World Wars: Britain “Says Sorry” For Not Honouring Sacrifices Of Non-White Soldiers
The United Kingdom on Thursday apologized for failing to fully acknowledge the services of 3.5 million Asian and black soldiers killed in World Wars while fighting for Britain.
According to the reports, the investigations in this regard have been described as “widespread racism”.
An independent investigation by the Commonwealth War Graves Commission (CWGC) found that millions of people, mostly from Africa and the East, were killed fighting by Britain in World War I but their names were not mentioned at all.
The CWGC works to commemorate the Commonwealth forces and to ensure that those killed in both world wars are commemorated in the same way, regardless of their rank, background or religion. ۔
In this regard, British Defense Secretary Ben Wallace said in Parliament that there is no doubt that prejudice is also a part of the failures of the Imperial War Grace Commission.
He apologized to the Commonwealth War Graves Commission and the government for taking too long to rectify the situation.
The report said that 45,000 to 54,000 people killed in the war, most of them from India, Egypt, Somalia and East and West Africa, their sacrifices were not commemorated equally.
According to the report, the memory of the 116,000 and 350,000 people killed in World War II was not commemorated or honoured, most of them from East Africa and Egypt.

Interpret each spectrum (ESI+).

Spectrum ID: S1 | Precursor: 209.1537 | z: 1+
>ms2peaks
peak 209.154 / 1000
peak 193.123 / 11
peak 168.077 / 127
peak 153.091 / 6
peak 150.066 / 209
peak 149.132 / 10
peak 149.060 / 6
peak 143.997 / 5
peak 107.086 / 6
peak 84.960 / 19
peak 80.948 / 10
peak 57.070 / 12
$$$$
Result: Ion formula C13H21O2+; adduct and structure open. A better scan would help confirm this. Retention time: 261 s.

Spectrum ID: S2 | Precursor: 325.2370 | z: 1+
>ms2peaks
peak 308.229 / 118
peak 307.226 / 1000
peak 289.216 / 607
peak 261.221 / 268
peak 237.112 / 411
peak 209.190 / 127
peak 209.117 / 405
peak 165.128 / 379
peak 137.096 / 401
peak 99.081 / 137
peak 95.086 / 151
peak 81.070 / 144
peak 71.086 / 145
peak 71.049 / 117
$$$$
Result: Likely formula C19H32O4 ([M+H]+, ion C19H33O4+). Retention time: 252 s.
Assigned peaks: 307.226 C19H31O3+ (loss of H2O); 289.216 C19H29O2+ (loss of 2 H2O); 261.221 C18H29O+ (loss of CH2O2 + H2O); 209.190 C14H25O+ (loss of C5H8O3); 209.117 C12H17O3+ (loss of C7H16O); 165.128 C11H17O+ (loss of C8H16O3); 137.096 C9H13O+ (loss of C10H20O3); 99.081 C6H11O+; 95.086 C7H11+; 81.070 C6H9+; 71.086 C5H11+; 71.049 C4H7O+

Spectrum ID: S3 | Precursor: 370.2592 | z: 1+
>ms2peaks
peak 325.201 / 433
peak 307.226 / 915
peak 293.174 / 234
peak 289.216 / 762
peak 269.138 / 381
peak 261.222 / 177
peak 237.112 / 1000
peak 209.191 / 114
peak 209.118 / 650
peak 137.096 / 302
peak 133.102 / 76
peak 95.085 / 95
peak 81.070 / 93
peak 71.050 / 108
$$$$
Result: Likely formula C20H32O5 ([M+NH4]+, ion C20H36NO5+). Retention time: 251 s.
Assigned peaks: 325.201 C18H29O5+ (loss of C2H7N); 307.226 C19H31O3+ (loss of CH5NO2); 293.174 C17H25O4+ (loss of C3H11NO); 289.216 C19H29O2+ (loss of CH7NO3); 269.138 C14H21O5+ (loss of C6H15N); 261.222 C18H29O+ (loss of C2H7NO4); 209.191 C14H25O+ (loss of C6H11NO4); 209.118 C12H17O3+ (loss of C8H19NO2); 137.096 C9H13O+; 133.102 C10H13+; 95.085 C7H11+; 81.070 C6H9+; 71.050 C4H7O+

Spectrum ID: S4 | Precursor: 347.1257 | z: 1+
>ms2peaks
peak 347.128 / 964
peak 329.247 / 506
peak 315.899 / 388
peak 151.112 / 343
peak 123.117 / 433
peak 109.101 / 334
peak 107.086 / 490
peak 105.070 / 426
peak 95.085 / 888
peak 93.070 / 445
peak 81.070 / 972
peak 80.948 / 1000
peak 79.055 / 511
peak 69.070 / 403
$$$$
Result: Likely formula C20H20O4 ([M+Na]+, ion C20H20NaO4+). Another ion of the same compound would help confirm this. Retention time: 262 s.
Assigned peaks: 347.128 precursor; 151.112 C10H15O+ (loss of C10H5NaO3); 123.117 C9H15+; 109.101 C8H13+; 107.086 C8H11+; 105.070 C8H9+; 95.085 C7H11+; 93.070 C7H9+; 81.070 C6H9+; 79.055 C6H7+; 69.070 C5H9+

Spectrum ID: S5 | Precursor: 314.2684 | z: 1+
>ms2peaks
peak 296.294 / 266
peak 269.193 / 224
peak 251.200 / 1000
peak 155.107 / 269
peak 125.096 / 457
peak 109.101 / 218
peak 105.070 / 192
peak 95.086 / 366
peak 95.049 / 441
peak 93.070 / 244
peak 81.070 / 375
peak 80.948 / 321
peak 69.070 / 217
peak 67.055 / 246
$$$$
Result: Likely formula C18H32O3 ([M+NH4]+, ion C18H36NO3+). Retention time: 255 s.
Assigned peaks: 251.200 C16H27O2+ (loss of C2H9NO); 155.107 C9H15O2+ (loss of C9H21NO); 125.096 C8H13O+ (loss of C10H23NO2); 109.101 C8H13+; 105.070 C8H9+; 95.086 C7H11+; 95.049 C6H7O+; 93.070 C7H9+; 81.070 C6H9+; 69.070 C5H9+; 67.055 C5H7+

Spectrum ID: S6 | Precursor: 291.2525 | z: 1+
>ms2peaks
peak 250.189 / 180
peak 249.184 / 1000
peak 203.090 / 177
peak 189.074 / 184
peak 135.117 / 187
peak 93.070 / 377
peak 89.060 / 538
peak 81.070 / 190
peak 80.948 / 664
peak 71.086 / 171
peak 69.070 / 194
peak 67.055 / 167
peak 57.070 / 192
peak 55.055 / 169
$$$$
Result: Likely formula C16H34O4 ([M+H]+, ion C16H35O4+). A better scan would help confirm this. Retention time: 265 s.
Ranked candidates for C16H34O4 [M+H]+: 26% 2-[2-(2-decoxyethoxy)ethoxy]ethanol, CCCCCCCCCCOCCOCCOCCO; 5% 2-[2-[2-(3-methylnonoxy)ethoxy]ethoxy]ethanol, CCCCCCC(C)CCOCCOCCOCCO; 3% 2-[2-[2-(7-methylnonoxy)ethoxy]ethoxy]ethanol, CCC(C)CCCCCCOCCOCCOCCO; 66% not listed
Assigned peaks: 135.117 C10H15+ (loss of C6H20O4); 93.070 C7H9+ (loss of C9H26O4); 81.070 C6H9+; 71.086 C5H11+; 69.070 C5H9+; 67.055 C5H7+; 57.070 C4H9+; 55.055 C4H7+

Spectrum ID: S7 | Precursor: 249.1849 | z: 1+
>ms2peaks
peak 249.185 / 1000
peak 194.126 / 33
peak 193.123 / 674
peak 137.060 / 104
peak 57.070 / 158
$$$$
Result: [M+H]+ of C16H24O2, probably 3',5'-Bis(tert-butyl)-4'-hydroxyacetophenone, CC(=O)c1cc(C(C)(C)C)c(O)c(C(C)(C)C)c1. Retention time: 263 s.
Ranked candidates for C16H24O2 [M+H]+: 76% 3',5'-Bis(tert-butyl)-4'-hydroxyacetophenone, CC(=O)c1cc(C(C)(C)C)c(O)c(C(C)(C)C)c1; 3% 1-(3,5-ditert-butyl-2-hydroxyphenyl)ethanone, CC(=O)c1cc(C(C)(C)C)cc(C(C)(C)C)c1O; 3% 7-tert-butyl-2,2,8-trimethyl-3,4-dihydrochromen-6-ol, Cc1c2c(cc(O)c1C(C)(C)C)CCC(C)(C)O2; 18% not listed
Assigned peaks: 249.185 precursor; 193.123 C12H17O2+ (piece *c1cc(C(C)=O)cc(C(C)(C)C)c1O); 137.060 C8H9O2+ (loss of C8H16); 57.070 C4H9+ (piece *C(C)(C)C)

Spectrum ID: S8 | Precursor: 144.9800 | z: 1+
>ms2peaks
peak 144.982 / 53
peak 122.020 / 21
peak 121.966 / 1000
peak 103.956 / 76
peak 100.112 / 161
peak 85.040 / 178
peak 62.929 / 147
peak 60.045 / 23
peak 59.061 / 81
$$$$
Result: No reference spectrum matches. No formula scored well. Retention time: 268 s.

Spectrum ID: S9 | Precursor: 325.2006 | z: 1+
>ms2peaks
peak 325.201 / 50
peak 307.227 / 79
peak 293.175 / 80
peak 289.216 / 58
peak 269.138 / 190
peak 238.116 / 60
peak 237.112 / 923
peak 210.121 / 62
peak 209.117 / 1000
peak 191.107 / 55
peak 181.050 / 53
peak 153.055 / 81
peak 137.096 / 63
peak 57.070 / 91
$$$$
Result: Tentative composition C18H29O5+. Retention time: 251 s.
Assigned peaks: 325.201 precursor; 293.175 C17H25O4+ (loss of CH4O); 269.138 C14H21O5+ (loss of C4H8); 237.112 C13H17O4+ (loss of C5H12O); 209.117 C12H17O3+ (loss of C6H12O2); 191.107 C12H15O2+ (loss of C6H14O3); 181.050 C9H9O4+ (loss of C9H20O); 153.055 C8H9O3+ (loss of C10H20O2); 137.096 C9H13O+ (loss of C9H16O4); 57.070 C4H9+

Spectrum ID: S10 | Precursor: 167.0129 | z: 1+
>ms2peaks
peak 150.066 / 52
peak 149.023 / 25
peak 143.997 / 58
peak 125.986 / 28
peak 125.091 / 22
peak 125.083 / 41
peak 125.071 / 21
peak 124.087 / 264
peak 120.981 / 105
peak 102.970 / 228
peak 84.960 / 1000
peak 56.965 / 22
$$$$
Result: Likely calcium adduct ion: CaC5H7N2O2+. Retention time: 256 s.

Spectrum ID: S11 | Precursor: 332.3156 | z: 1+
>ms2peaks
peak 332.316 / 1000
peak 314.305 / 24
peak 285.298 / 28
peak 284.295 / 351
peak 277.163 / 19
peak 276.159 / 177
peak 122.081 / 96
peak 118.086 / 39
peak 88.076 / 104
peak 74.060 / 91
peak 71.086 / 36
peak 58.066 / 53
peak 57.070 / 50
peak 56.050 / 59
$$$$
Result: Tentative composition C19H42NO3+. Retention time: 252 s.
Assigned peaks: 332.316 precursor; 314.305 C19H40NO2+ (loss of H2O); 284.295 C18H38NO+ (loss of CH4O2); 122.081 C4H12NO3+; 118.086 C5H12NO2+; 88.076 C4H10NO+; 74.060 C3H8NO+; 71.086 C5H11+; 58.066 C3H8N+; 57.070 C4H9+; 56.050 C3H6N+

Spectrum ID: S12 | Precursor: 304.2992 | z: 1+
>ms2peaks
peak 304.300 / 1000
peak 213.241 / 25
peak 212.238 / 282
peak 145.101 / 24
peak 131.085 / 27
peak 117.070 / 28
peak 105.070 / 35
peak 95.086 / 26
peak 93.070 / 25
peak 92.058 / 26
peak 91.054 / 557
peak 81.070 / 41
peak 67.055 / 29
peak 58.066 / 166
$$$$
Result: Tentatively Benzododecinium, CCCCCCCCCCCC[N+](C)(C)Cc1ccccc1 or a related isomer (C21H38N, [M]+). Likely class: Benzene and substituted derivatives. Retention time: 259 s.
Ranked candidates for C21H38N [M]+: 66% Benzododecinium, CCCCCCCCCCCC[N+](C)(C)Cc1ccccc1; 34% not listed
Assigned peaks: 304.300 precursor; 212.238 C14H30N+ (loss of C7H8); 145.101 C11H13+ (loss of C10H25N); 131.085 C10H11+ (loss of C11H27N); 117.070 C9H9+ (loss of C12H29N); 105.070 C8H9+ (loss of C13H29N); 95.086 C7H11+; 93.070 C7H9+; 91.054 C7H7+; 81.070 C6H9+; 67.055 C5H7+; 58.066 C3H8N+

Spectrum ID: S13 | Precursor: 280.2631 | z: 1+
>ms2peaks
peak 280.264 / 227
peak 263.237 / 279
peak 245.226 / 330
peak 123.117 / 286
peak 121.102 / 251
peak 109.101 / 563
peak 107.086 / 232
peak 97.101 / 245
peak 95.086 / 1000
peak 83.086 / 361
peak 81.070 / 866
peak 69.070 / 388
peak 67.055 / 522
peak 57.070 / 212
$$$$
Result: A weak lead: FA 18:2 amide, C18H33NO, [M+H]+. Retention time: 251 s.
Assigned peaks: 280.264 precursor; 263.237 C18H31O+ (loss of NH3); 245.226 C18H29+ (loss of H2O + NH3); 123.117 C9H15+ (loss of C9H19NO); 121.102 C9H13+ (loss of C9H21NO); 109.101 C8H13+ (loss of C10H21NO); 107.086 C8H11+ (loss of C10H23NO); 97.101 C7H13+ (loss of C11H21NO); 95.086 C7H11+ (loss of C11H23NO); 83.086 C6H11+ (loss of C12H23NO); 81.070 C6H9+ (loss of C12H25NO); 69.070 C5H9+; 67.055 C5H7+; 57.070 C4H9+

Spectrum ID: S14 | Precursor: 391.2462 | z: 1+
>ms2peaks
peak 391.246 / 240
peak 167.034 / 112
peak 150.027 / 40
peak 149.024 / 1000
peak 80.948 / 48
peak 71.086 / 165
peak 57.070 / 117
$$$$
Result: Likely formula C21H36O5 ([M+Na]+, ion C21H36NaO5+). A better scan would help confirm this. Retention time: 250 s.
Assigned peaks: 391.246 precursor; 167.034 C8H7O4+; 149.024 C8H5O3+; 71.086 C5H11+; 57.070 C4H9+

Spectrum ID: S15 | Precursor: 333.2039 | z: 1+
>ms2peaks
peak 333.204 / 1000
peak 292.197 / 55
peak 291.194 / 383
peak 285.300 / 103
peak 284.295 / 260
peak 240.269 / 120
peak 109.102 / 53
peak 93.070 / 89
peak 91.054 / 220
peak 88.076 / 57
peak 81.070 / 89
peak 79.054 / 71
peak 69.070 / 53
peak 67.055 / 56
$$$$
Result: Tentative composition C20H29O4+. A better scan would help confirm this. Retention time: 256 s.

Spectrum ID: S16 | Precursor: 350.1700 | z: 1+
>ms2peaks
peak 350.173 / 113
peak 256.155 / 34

According to CWGC Director General Clare Horton, these events of a century ago were wrong then and are wrong today.
He said he acknowledged and apologized for past mistakes and will correct them.
The CWGC will follow the report’s 10 recommendations, such as finding new names and adding explanations to relevant sites.
The inquiry began in December 2019 after a televised documentary aired. It showed that Africans killed in World War I were not treated equally.
The investigation also cited the example of the British governor, who said that a Gold Coast resident would neither understand nor appreciate the book.
An official working for the Imperial War Graves Commission later wrote that “most of the people who died were semi-savages, so putting up books would be a waste of public money.”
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